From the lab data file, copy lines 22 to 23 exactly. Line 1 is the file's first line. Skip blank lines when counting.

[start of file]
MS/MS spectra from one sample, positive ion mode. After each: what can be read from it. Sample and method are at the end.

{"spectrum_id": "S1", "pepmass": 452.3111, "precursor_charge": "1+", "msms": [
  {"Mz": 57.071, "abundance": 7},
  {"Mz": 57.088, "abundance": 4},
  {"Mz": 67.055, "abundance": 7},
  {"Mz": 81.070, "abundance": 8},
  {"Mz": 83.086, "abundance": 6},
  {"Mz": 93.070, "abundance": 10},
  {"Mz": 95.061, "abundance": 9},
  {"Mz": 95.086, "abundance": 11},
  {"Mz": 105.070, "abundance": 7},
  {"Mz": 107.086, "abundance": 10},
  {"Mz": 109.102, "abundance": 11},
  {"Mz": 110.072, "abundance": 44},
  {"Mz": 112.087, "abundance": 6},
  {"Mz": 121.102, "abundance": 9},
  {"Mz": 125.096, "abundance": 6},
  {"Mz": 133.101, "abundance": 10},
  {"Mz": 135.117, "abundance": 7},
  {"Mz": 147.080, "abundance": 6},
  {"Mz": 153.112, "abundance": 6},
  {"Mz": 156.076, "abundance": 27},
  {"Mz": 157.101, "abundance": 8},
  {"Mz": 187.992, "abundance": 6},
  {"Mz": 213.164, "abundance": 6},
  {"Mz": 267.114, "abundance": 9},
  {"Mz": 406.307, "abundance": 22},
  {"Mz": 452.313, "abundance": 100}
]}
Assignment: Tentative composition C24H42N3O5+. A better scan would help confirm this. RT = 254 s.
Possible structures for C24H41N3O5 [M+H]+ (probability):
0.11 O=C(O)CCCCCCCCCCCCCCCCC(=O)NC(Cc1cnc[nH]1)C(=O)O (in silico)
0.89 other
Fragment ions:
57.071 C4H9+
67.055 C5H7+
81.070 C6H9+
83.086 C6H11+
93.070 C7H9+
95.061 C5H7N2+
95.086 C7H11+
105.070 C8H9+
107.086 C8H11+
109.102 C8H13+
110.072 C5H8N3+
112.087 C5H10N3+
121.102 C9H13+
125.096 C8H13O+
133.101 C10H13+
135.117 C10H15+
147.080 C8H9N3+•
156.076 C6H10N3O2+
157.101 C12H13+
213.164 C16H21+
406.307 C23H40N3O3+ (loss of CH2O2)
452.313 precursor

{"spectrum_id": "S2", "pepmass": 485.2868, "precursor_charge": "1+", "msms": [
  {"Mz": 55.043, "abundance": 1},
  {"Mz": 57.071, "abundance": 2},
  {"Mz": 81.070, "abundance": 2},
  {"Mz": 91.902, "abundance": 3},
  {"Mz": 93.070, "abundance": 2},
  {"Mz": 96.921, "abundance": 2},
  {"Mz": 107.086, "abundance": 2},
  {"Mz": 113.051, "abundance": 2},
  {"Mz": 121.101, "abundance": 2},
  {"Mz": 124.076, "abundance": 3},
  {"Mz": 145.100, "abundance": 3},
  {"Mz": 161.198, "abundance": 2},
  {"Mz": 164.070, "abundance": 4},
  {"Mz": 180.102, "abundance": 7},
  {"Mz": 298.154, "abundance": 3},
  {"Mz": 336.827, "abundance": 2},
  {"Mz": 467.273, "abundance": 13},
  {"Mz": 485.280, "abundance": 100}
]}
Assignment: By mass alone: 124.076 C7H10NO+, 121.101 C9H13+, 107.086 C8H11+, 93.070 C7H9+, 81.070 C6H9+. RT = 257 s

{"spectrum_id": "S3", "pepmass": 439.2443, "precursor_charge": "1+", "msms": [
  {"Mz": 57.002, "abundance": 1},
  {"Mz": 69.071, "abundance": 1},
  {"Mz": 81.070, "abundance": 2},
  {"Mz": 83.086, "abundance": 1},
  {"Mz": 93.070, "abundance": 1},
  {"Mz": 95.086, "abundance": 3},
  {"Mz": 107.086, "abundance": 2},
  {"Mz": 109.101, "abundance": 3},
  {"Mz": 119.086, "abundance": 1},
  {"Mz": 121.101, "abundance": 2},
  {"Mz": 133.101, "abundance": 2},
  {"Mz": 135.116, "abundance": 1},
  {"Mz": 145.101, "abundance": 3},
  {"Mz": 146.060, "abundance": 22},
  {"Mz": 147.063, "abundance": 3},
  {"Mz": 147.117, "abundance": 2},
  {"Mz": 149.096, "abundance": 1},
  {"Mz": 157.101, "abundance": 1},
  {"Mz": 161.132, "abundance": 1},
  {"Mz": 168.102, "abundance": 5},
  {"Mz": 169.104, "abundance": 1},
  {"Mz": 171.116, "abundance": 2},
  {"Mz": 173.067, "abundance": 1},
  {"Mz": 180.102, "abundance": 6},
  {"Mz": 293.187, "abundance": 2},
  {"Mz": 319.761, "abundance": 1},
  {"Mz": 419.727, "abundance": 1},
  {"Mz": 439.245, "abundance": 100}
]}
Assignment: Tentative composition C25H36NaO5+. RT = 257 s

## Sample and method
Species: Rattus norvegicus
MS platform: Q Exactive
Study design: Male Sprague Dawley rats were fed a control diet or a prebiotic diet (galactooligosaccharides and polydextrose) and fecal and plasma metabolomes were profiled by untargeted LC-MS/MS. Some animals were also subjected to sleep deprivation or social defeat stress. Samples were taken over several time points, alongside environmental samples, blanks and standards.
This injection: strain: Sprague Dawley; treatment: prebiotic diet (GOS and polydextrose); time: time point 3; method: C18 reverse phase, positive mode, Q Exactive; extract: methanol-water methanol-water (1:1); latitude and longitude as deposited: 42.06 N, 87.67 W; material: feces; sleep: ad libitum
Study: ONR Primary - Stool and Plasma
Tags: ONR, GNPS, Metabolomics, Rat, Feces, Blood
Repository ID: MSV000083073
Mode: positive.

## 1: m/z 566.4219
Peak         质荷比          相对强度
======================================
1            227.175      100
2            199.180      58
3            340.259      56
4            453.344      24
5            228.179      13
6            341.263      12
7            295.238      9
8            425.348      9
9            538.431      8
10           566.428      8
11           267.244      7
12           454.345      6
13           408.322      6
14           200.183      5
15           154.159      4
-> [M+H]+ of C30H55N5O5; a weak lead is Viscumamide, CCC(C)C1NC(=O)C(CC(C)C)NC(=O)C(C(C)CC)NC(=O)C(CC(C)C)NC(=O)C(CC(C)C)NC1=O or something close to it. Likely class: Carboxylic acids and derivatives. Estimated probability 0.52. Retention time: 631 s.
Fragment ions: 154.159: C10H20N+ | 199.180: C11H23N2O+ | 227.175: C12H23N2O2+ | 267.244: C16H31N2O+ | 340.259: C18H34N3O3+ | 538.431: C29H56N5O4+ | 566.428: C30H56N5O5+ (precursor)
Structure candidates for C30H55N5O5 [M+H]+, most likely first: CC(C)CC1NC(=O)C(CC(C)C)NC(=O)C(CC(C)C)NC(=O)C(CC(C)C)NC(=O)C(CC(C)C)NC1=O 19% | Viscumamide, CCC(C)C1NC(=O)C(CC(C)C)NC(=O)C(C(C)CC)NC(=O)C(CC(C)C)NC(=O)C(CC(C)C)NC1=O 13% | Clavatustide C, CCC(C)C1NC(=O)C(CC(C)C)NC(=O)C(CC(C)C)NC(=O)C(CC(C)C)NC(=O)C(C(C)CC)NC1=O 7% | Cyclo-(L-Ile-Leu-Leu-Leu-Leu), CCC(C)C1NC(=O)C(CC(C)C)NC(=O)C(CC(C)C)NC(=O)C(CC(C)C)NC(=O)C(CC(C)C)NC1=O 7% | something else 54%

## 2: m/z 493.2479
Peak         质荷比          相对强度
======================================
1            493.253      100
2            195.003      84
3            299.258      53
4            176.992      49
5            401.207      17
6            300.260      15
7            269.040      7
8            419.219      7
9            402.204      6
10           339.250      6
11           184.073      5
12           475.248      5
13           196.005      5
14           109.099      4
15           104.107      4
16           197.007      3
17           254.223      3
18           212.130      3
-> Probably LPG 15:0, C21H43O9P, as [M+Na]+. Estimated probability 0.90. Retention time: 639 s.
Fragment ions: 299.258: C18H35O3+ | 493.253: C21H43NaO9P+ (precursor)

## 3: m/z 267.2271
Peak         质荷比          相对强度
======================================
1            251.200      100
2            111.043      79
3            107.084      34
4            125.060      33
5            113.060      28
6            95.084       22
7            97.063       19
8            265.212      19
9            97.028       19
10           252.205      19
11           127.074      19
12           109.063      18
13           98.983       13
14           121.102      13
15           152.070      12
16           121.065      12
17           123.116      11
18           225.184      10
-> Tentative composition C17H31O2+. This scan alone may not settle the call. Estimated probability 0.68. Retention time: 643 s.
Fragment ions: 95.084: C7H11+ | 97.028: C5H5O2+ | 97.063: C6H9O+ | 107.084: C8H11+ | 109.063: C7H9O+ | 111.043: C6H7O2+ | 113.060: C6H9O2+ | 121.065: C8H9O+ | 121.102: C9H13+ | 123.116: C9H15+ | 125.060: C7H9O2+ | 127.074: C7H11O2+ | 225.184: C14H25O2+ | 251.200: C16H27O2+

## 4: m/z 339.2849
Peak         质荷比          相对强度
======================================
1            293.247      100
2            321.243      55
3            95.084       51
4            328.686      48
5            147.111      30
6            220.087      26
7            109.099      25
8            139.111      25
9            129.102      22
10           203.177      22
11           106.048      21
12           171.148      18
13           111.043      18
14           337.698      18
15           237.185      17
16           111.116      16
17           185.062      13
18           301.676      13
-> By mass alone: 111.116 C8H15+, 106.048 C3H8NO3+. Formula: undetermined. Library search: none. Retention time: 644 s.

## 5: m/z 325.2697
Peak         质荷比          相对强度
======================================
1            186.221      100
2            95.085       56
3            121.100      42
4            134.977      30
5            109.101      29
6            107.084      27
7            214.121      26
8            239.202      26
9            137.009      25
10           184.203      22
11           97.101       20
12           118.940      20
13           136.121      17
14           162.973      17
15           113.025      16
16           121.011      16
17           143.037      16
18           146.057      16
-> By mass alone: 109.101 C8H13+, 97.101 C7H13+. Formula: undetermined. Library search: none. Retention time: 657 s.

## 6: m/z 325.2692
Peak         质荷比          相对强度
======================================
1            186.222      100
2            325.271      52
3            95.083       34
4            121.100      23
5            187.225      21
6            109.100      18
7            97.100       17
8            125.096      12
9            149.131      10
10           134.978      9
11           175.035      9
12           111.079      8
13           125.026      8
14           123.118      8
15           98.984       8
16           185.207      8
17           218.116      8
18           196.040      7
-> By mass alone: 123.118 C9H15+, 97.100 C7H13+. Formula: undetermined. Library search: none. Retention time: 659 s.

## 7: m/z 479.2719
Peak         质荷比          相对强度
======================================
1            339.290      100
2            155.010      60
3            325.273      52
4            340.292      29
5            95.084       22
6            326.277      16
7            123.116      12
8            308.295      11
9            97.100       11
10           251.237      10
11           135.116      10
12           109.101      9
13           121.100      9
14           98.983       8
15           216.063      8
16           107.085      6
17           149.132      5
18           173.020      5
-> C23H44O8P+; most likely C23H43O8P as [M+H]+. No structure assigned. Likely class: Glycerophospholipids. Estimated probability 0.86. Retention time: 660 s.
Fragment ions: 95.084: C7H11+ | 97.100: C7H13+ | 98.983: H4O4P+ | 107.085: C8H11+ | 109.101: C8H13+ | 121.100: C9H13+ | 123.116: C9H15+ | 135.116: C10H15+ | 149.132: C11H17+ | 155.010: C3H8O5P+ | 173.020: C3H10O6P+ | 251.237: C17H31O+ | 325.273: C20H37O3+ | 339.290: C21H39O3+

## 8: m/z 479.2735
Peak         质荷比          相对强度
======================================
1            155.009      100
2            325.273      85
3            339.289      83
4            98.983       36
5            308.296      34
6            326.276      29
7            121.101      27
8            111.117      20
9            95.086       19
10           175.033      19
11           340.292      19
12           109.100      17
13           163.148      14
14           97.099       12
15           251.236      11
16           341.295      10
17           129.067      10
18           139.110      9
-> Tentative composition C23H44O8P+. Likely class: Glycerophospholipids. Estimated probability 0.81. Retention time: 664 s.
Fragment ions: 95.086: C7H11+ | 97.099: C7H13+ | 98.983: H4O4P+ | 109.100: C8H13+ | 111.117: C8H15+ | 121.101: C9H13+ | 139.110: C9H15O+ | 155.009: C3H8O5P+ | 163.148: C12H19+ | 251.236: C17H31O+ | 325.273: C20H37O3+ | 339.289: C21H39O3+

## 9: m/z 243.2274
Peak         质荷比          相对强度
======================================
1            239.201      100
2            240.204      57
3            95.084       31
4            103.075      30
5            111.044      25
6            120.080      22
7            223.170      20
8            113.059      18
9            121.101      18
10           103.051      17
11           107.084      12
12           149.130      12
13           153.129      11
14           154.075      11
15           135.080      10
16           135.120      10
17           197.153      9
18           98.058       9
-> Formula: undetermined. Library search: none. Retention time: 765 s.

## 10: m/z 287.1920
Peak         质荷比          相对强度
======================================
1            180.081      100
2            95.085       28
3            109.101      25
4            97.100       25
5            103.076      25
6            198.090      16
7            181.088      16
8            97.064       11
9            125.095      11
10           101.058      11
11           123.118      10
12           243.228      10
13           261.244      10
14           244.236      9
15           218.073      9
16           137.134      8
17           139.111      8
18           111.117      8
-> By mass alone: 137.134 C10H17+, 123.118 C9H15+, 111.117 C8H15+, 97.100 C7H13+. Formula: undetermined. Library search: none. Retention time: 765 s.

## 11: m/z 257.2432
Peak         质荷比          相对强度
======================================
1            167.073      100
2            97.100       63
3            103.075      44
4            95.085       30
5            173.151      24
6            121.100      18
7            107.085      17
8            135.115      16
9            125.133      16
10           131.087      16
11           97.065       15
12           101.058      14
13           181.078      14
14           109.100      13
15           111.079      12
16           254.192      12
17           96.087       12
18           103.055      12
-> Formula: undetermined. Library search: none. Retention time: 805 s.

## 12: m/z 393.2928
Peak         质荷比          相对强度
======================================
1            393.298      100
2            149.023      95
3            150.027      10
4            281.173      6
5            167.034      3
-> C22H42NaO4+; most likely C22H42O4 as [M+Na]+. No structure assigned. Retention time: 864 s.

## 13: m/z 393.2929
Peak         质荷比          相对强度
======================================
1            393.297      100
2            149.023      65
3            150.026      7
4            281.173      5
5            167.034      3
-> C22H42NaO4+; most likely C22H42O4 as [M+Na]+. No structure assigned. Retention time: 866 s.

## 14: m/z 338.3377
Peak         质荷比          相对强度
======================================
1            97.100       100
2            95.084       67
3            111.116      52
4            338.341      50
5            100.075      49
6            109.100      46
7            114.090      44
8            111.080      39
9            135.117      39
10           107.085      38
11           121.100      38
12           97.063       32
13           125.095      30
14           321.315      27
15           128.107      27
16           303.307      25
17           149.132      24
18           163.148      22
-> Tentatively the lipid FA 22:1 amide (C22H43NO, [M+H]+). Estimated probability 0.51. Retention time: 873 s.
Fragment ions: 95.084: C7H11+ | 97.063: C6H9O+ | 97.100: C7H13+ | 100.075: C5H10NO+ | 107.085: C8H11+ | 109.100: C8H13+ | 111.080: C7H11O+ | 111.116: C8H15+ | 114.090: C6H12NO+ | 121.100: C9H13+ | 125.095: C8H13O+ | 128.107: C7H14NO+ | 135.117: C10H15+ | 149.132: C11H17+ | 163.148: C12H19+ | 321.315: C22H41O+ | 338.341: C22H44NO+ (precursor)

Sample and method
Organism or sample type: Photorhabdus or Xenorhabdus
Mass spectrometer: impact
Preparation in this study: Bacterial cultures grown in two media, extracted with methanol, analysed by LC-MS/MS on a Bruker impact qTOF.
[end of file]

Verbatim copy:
  {"Mz": 156.076, "abundance": 27},
  {"Mz": 157.101, "abundance": 8},